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How is our Haplogroup letter determined?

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  • How is our Haplogroup letter determined?

    I'm fairly new to this DNA search for my ancestors, and I haven't really seen anything posted on how our haplogroup letter is determined based on our DNA tests. If this has been answered already I apologize.

    From what I've read so far various mutations can occur in different haplogroups, so what is it that is so specific to link everyone to a specific haplogroup? My haplogroup is supposed to be an old one, N*, and my mutations are 16292T and 16519C, and I've seen both of those mutations in various other haplogroups. I've uploaded my results in the mitosearch and found my same mutations to others with Haplogroup H and W, so what is it about my DNA that puts me in Haplogroup N*?

    I've waiting for my refinement test, but from what I've read, I don't think it's going to change my haplogroup N* to a different letter at all.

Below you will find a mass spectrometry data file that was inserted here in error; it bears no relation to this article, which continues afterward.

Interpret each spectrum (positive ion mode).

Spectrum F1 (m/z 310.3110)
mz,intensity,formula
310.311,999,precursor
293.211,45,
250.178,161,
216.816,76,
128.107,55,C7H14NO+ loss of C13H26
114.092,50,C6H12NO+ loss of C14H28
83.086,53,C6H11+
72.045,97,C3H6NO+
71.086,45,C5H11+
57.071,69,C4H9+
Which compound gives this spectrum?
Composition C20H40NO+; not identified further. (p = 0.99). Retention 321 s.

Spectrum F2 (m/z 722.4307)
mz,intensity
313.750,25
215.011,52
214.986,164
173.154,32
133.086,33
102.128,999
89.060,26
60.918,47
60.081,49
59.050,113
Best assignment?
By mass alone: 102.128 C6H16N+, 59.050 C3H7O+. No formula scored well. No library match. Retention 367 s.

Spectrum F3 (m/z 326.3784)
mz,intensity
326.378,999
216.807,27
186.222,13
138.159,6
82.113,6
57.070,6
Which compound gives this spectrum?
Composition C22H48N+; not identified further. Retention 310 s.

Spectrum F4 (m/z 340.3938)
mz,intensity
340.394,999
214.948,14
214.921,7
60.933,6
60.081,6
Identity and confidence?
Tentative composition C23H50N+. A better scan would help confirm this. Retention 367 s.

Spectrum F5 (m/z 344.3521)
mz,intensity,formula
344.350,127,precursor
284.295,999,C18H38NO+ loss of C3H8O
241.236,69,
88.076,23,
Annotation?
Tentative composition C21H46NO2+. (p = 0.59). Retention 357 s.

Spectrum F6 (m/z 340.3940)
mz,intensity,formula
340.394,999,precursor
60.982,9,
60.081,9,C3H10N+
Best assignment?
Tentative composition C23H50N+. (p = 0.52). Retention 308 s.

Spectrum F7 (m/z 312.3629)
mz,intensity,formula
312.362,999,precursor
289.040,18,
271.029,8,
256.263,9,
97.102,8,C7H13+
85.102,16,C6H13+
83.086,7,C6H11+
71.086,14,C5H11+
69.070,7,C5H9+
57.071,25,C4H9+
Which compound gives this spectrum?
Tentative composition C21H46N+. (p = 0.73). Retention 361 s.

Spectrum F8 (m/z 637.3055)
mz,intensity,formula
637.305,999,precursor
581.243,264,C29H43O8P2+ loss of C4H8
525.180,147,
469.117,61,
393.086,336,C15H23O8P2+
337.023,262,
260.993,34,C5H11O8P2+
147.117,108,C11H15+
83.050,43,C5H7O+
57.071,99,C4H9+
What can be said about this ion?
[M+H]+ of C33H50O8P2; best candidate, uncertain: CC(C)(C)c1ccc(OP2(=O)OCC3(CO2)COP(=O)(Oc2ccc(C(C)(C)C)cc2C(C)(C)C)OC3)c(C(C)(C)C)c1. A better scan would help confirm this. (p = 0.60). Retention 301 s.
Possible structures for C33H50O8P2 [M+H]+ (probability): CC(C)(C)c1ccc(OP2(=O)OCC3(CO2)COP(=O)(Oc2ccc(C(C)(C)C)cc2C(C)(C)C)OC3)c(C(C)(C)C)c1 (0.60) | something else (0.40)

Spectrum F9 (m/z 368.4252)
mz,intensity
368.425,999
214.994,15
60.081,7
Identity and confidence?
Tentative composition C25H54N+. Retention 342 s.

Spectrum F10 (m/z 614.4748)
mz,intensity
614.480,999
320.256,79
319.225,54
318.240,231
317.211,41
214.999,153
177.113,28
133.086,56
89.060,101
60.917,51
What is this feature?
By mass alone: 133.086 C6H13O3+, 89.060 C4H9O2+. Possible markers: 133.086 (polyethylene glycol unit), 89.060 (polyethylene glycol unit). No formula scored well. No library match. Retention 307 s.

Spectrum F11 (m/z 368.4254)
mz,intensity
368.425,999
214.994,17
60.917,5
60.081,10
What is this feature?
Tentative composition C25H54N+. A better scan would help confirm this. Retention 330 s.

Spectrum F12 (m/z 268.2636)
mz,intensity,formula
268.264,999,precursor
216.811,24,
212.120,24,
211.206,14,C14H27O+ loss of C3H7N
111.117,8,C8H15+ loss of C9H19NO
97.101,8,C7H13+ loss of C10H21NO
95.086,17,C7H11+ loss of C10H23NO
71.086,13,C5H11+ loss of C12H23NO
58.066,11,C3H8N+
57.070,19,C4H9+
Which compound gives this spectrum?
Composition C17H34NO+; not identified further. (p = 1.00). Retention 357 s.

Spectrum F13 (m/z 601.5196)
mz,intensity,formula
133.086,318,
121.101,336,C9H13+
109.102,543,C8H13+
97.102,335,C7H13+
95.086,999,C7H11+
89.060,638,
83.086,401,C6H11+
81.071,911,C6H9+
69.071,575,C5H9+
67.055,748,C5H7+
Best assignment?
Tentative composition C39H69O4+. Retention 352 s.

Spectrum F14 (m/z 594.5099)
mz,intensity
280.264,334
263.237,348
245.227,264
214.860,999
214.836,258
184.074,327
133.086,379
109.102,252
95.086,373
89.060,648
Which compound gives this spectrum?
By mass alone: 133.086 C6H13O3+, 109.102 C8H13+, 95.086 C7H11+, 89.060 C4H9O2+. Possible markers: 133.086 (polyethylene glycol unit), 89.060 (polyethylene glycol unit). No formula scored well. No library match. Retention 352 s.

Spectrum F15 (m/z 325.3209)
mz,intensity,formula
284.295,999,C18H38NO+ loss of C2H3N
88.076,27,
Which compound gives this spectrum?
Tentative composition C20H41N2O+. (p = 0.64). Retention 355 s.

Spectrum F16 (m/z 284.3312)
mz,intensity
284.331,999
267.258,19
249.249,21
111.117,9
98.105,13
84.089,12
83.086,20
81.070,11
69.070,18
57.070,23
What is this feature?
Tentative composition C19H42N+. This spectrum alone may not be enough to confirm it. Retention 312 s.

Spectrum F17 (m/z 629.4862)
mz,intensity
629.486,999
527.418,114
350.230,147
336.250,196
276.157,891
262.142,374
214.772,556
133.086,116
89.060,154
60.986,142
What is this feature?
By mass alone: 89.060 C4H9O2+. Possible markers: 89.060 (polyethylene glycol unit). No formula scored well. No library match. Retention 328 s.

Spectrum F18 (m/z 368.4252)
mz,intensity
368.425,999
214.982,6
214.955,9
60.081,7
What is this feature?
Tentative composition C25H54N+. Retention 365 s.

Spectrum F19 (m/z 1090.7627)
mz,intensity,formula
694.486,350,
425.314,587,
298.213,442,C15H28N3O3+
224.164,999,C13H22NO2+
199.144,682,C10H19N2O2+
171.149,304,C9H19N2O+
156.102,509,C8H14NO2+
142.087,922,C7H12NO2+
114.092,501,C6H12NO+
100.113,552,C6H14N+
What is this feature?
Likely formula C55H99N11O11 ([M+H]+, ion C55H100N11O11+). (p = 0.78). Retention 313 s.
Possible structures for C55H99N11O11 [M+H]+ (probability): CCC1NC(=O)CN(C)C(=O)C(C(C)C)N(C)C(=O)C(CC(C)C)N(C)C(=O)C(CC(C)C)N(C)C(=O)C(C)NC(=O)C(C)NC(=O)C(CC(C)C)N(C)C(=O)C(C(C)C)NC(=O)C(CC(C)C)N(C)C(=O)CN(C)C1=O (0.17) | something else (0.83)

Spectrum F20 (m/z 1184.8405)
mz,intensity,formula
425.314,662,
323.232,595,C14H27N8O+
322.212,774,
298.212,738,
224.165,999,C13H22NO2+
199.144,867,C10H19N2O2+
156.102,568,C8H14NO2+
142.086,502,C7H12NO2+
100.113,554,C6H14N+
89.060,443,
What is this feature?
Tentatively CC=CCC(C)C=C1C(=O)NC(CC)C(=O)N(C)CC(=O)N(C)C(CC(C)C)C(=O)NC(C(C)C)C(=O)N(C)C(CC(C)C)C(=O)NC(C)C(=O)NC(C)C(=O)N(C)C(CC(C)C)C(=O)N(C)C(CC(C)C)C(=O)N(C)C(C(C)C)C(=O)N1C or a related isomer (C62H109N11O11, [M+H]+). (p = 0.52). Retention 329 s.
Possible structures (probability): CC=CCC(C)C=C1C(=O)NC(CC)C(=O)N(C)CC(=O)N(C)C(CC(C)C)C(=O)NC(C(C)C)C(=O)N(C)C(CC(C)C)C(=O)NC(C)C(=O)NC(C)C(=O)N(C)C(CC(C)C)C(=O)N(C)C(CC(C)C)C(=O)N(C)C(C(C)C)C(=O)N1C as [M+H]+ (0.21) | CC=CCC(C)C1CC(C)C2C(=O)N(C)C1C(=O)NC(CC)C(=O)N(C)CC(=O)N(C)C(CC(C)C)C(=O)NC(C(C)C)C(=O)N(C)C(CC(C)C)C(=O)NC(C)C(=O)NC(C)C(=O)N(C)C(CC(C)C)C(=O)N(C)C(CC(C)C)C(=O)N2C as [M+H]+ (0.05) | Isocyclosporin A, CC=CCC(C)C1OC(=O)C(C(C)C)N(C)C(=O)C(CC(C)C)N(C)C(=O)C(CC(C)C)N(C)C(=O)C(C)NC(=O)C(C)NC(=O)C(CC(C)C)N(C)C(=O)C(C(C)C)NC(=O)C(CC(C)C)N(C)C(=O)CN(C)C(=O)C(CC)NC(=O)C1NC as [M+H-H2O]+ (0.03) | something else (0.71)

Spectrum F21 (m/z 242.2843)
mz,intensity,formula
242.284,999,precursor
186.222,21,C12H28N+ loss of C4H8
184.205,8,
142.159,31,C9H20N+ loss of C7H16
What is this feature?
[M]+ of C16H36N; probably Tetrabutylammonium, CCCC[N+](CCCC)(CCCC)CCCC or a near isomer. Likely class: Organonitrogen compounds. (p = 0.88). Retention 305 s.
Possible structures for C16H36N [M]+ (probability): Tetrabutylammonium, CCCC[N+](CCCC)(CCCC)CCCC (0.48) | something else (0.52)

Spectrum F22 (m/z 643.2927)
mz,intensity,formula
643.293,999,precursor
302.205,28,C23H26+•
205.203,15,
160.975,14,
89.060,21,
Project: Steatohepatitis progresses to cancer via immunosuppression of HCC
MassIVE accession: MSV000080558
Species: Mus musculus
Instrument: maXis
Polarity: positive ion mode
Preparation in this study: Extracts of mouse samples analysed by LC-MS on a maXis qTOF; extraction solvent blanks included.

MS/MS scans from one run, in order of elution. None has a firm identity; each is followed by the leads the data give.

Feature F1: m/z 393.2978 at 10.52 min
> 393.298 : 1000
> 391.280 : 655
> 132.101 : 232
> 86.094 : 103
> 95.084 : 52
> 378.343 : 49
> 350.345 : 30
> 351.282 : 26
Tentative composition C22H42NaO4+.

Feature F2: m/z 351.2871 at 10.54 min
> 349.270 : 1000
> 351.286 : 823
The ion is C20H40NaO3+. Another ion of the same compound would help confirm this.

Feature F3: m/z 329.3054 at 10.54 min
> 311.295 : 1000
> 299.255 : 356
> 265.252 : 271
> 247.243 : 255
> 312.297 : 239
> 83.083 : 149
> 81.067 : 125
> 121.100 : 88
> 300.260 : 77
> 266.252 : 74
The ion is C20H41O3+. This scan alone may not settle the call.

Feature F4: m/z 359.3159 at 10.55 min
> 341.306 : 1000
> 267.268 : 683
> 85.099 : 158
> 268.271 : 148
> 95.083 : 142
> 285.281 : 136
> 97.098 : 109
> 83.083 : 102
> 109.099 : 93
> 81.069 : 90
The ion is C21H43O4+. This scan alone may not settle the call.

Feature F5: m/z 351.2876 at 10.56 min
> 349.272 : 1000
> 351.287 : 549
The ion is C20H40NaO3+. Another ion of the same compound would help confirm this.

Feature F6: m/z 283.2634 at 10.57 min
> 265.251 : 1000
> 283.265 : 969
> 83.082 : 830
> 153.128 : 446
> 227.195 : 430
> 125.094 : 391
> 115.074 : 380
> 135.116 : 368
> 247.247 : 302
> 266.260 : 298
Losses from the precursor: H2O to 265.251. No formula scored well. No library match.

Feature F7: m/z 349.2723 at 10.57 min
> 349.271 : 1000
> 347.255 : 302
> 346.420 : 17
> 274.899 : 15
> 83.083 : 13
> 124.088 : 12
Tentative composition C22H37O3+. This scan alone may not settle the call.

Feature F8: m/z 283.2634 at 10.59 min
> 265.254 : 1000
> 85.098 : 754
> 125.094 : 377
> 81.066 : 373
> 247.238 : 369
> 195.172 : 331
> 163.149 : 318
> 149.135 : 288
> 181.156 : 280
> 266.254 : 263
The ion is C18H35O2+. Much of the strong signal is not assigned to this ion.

It's amazing to me that this information can be derived at all from one little swab in your mouth.

    And I guess I may as well ask my other question which is probably going to sound very dumb, but who exactly was tested originally to determine the base line for the haplogroups? Was it tribes of people still living in the regions, or bones from bodies found?

    Again, I do apologize if these questions have been answered, but I haven't really found anything that would answer them for me.

  • #2
    Hello Marcia,

    Welcome. While you wait for your mtDNA refine test results, may I suggest you browse the following links, from a basic introduction to a more thorough study about mtDNA.

    http://www.ilbg18230.pwp.blueyonder....sion/intro.htm
    http://www.mcdonald.cam.ac.uk/genetics/iceage.pdf
    http://www.ebc.ee/tymri00/PhD/2004/tambets_thesis.pdf

    Best of journeys!

    Victor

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    • #3
      Originally posted by Marcia S.
      From what I've read so far various mutations can occur in different haplogroups, so what is it that is so specific to link everyone to a specific haplogroup?
      FTDNA now tests specifically for haplogroup. The test is different from the list of mutations that you get. As you suspected, your list of HVR2 mutations will not change your haplogroup.

      People in other haplogroups have not shared a common ancestor with you for thousands of years. Hence, only mutation matches within your own haplogroup are significant.